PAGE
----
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The Primary Predictor of Your Company’s Sales Health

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The Primary Predictor of Your Company’s Sales Health

March 14, 2017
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I recently went in for my annual checkup. After noting my weight, height, pulse, pressure, and blood work, my doctor gave me a clean bill of health.

I am fortunate, as a lot of guys in their forties start to experience health issues at this point in their lives. However, I decided long ago to be proactive about maintaining my health by exercising regularly. I am an Ironman competitor, avid golfer, and love spending time outdoors with my wife and kids. I also don’t smoke and drink only moderately.

Anyway, at this year’s physical I asked my M.D., “What’s the NUMBER ONE thing you look at as an indicator of human health?”

He replied, “There’s two things: whether the patient smokes, and his or her BMI.”

It’s as simple as that. It’s not whether the person drinks super-green algae smoothies every day, or whether or not he or she meditates, or runs marathons. Sure, those things can contribute to health, but they are not the PRIMARY PREDICTORS of whether someone will be healthy or not.

Makes total sense. What I especially liked about his reply is that those two factors, smoking and BMI, are mostly under each person’s control. Don’t smoke, and keep your body mass at a reasonable level through exercise and a sensible diet, and your chances of becoming seriously ill are greatly reduced.

As I am prone to do, I started thinking about how this applies to the business world, especially my area of focus: sales.

I asked myself, if I had to isolate the number one predictor of sales health, what would that be? Would it be Total Revenue? Cost of Acquisition? Net Promoter Score? I mean, there’s dozens of KPIs I could choose from.

I finally narrowed it down to ONE THING.

Ready?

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After reviewing over 100 cases which I consulted on, I concluded that the number one predictor of sales health is the SALES MEETING.

Sitting in on a sales meeting will tell you all you need to know about whether a sales team is functioning well, or whether a company’s revenue stream will be drying up shortly.

Sales are the lifeblood of any company…and if the sales team is in trouble, that company will surely die. The best diagnostic tool is therefore the sales meeting, which is where the symptoms off ill health will first appear.

And just like your body’s health, you can be proactive in maintaining or repairing your company’s sales health by adopting good habits.

Here is what I look for when predicting a company’s sales health:

Sales Meeting Health Checklist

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  • Punctuality: Is everyone on time? Does the meeting start and end as scheduled?
  • Engagement: Does everyone participate? Or are there people who would obviously prefer to be elsewhere. Beware those who “engage” by constantly bringing up problems and criticisms – they tend to eat up a lot of meeting time and hurt morale with their gripes (often unfounded).
  • The Right Length & Frequency: Daily two-hour sales meetings benefit no one. Do the meetings drag on and on, or do they move forward at an acceptable pace? Quick daily huddles are okay, but if you are having long sales meetings more than once per week – something is wrong. Tip: holding sales meetings where everyone stands rather than sits will help keep the pace fast.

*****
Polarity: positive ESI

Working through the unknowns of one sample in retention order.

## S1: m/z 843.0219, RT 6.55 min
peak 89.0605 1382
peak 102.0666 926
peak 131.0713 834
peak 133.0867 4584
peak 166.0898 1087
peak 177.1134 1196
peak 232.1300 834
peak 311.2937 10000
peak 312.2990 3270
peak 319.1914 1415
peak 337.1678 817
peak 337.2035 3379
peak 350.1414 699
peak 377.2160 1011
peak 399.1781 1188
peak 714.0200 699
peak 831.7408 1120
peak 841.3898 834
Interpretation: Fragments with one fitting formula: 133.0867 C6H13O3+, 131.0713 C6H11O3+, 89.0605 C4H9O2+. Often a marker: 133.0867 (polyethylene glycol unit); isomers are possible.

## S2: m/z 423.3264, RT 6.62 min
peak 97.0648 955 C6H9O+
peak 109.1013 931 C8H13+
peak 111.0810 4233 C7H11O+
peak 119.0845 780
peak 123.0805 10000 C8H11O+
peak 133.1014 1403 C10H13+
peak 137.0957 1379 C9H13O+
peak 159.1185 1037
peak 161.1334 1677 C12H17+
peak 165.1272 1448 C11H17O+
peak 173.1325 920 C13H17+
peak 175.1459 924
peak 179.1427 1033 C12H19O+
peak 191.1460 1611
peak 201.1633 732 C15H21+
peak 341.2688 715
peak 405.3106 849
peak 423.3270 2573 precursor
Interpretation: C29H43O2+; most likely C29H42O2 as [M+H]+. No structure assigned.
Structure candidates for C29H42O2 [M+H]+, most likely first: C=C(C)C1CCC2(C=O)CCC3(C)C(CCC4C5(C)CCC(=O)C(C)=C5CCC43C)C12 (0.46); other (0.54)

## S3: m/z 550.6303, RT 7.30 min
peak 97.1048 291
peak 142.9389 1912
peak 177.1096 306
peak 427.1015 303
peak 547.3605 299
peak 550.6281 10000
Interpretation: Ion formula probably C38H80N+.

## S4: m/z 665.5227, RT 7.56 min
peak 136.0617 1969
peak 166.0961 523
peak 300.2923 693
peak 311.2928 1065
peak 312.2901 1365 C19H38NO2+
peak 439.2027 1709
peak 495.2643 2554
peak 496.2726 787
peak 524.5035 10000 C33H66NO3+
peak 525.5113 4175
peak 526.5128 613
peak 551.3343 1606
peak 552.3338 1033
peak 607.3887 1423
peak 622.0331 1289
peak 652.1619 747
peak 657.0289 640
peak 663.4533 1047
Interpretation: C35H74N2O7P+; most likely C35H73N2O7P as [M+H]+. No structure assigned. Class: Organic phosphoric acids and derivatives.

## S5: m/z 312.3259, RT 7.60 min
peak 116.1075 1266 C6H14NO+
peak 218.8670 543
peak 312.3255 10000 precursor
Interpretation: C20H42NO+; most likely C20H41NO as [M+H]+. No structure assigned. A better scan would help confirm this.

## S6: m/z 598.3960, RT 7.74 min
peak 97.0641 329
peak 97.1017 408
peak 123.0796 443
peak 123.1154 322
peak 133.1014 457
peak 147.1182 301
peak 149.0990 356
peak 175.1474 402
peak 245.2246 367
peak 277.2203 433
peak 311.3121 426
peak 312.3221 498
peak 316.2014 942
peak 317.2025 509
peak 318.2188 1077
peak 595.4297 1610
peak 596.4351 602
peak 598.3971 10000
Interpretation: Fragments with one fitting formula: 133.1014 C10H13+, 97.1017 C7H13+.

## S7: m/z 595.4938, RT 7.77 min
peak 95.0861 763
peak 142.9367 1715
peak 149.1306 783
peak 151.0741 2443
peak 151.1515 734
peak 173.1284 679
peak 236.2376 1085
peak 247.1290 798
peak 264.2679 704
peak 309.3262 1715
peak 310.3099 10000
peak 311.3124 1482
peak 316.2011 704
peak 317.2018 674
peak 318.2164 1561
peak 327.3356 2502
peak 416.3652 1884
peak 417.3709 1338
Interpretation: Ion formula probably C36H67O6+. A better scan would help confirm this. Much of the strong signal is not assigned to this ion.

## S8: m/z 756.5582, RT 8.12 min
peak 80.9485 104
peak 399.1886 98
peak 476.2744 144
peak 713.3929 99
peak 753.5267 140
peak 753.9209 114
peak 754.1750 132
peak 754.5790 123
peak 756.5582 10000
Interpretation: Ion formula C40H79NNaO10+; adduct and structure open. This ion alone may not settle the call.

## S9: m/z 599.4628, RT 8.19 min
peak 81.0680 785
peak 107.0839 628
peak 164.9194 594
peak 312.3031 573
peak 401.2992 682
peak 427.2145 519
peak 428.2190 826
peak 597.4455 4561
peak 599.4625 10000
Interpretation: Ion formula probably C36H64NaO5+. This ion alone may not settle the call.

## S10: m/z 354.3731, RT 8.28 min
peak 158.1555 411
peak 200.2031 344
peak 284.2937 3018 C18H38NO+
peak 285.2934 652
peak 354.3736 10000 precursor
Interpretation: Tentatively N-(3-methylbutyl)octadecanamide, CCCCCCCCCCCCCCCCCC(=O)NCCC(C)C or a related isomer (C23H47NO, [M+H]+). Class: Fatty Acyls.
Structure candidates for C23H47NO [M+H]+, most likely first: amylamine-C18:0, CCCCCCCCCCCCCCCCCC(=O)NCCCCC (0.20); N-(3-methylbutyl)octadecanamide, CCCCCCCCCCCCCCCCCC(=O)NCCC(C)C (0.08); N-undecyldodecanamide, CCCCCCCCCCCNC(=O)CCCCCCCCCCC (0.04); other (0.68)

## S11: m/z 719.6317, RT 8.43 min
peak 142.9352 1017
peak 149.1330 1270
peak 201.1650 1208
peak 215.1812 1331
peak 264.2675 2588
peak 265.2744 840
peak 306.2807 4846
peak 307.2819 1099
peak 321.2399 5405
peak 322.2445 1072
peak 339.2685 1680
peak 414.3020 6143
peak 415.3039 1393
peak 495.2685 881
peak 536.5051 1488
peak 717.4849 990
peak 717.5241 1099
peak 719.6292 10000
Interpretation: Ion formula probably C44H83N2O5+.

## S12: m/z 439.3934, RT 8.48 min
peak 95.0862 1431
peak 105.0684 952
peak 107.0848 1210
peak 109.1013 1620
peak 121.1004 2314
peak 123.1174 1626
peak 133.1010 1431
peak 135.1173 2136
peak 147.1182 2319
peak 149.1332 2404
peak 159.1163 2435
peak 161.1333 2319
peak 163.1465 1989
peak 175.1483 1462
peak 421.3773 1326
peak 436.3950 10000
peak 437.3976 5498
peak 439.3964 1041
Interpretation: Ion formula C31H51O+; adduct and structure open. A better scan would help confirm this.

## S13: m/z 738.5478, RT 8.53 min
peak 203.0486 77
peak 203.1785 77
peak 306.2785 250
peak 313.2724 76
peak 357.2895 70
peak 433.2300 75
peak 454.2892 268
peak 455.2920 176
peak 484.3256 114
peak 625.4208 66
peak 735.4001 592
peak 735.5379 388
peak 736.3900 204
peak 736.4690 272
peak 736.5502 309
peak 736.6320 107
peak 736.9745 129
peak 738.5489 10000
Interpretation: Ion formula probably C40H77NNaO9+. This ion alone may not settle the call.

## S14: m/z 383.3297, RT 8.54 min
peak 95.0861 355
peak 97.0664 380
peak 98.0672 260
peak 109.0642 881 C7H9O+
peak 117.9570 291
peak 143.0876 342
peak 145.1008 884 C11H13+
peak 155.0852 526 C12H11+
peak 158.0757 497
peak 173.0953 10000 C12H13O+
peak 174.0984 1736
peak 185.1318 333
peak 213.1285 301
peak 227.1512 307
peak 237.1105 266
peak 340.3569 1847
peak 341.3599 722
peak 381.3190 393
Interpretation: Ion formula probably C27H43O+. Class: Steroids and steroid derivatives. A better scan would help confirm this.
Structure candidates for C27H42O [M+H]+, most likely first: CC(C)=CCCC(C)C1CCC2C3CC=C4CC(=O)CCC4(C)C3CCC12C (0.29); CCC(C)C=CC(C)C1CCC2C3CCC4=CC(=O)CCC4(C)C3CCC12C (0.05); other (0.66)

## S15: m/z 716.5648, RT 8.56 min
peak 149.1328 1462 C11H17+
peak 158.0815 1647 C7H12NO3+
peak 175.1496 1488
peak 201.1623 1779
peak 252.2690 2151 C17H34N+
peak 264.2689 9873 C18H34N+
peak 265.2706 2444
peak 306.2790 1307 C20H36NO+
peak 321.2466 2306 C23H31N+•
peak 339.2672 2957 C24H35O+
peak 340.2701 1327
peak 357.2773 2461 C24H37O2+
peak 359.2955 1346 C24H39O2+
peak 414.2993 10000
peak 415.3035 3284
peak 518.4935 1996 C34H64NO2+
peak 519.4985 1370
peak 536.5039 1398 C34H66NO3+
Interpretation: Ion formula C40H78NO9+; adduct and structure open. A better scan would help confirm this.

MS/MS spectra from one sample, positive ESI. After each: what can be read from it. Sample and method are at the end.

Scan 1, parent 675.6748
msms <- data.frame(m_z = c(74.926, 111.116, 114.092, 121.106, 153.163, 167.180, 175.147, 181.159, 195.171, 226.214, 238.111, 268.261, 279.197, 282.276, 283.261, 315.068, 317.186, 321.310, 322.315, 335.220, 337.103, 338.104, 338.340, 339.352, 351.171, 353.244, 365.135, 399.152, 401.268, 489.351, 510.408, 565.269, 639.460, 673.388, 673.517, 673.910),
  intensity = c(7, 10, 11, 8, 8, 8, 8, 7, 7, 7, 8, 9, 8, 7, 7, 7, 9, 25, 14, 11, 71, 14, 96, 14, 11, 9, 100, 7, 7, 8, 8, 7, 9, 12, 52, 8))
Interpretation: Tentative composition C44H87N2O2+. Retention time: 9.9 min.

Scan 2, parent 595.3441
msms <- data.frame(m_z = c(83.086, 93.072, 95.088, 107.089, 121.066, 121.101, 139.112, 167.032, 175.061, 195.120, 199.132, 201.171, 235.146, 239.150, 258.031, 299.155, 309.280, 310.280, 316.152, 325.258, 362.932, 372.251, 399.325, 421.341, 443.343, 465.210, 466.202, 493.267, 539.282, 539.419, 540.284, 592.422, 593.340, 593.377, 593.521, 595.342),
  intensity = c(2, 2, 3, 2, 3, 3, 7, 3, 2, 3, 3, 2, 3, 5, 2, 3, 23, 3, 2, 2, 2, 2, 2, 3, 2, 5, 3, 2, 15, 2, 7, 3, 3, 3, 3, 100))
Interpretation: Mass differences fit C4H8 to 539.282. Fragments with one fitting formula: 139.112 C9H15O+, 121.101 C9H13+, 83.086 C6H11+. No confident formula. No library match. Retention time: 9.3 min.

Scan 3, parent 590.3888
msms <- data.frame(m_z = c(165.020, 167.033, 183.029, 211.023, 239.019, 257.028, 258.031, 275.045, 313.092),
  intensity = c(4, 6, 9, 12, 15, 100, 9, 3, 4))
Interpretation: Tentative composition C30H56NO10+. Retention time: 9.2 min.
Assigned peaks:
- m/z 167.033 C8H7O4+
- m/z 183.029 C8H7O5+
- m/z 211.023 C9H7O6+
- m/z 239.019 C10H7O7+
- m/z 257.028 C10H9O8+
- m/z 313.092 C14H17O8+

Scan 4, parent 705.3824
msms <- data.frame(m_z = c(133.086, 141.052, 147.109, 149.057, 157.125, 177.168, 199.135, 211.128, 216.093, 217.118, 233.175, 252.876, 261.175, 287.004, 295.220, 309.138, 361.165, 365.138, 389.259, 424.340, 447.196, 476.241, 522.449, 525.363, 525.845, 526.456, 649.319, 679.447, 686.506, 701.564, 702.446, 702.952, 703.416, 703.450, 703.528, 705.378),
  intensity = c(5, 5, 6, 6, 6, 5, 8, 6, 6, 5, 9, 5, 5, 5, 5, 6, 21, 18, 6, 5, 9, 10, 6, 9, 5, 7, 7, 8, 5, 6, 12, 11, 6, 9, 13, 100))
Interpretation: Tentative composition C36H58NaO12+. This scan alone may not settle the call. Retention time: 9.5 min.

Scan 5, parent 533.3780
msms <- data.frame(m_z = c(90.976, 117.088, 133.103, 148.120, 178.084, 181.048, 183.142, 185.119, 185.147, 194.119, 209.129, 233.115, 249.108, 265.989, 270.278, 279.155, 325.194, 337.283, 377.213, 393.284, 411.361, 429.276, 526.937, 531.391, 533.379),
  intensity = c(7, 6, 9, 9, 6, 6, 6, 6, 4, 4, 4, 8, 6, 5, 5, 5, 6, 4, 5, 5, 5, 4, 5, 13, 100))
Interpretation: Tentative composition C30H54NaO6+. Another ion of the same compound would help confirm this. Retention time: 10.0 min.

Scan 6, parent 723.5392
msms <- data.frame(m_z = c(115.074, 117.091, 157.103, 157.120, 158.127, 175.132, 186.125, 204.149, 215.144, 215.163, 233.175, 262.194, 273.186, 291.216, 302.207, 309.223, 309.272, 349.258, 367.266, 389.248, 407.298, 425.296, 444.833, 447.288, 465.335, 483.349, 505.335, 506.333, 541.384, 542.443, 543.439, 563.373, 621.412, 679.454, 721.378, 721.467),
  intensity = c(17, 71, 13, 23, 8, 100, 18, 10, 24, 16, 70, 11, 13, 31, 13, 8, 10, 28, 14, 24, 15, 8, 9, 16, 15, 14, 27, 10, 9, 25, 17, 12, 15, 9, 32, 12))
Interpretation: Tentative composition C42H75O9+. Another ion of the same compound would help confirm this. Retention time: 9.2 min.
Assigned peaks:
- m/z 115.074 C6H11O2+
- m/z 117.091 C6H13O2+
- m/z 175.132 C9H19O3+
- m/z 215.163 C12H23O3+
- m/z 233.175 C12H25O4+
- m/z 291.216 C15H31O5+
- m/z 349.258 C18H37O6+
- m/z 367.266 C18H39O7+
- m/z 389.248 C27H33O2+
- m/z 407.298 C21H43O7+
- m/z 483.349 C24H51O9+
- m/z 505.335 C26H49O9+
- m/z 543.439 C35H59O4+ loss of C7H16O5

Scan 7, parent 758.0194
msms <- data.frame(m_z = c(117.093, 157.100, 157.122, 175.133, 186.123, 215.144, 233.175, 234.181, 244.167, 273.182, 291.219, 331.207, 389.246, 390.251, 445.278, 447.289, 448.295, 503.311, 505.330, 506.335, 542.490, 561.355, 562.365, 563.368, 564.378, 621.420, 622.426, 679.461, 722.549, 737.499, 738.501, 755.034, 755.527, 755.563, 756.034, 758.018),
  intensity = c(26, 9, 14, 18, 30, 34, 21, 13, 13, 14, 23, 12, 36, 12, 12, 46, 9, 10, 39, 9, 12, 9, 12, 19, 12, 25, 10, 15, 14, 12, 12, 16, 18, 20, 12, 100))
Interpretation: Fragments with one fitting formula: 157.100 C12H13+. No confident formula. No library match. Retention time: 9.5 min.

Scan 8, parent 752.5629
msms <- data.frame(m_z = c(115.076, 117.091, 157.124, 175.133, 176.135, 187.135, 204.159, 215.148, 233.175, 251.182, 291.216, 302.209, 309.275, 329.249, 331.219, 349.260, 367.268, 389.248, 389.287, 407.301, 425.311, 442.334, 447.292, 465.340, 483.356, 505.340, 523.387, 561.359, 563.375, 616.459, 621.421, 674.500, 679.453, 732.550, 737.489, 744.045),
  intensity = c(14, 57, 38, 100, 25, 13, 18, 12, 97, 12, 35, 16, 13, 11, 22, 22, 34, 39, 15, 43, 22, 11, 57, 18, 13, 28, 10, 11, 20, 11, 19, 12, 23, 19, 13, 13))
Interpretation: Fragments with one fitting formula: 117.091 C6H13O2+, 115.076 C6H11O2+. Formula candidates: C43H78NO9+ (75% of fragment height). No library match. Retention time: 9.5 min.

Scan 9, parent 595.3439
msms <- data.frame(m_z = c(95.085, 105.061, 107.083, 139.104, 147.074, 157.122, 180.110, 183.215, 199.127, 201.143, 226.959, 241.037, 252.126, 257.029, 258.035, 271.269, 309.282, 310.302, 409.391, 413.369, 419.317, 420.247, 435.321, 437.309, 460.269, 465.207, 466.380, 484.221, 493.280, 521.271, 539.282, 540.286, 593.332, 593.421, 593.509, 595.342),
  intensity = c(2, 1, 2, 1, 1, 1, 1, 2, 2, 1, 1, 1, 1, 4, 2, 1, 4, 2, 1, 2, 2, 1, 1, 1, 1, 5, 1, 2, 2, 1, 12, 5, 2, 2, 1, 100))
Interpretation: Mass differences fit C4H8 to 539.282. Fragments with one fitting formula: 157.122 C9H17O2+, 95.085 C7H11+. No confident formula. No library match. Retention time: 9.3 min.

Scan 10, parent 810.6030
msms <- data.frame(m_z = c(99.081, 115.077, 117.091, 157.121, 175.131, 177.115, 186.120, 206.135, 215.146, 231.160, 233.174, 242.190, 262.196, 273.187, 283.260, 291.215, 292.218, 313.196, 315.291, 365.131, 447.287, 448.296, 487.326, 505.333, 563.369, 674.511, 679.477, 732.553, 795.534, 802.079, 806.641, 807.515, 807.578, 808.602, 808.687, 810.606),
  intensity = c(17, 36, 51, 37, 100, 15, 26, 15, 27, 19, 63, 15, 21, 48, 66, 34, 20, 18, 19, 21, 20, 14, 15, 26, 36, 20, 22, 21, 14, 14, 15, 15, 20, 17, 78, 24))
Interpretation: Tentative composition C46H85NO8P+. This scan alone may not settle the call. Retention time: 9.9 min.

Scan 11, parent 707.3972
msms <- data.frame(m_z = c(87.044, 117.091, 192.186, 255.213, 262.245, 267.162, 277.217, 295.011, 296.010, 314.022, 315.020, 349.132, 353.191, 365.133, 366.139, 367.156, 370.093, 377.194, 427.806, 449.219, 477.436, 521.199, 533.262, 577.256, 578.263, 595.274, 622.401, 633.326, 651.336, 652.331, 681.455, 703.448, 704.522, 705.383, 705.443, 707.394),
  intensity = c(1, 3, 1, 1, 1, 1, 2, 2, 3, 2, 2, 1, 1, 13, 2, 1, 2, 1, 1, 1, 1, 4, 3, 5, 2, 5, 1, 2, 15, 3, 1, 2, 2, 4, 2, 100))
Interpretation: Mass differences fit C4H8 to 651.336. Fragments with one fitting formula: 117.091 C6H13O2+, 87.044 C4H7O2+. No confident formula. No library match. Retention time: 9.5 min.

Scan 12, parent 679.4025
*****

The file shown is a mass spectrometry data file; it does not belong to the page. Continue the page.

• Focus: Are people on their cell phones or laptops, or are they focused on the meeting? Are meetings bogged down by a lot of administrative stuff which could be better addressed via email or memo, or are meetings sales production-oriented with “need to know” corporate items taken care of quickly?
  • Sales Funnel Review: Is a sales funnel report pulled up from the CRM for the team to go over which deals are at which step in the sales process? This is important to monitor and improve conversion rates, and troubleshoot stalled deals.
  • A Blend of Qual and Quant: When data is presented by each salesperson, are they delivering both qualitative data (the personalities and culture of their prospects, overall climate of their territories) and quantitative data (such as the number of calls, appointments, and presentations delivered)? One without the other is weak.
  • Targets: Does every salesperson have a written list of targets to accomplish that day and week? Every sales person should operate off of some sort of “battle plan.” If time allows, they should indicate which targets they accomplished, any bugs they are running into, and any lessons learned.
  • Education: Are salespeople learning something new at every sales meeting? Examples include watching a presentation on a new product’s features, reading a brief on market conditions, or even a role playing session on handling objections.
  • Motivation: Are salespeople fired up after the meeting? Or are they demoralized by excessive scolding and threats? Motivation is a key ingredient to sales success, and this is hard to achieve with a cowed sales staff.
  • Fun: Finally, are the sales meetings fun? Simple things, such as the addition of music or holding raffles and sales contests can liven things up and make sales meetings something people look forward to rather than dread.

Just like an annual physical checkup, compare the above 10-point checklist against your own sales meetings. If there are too many issues, you can predict poor future revenue.

If you need a hand with either the diagnosis or the cure, please call me. The Revenue Doctor is IN.

; )

Shaun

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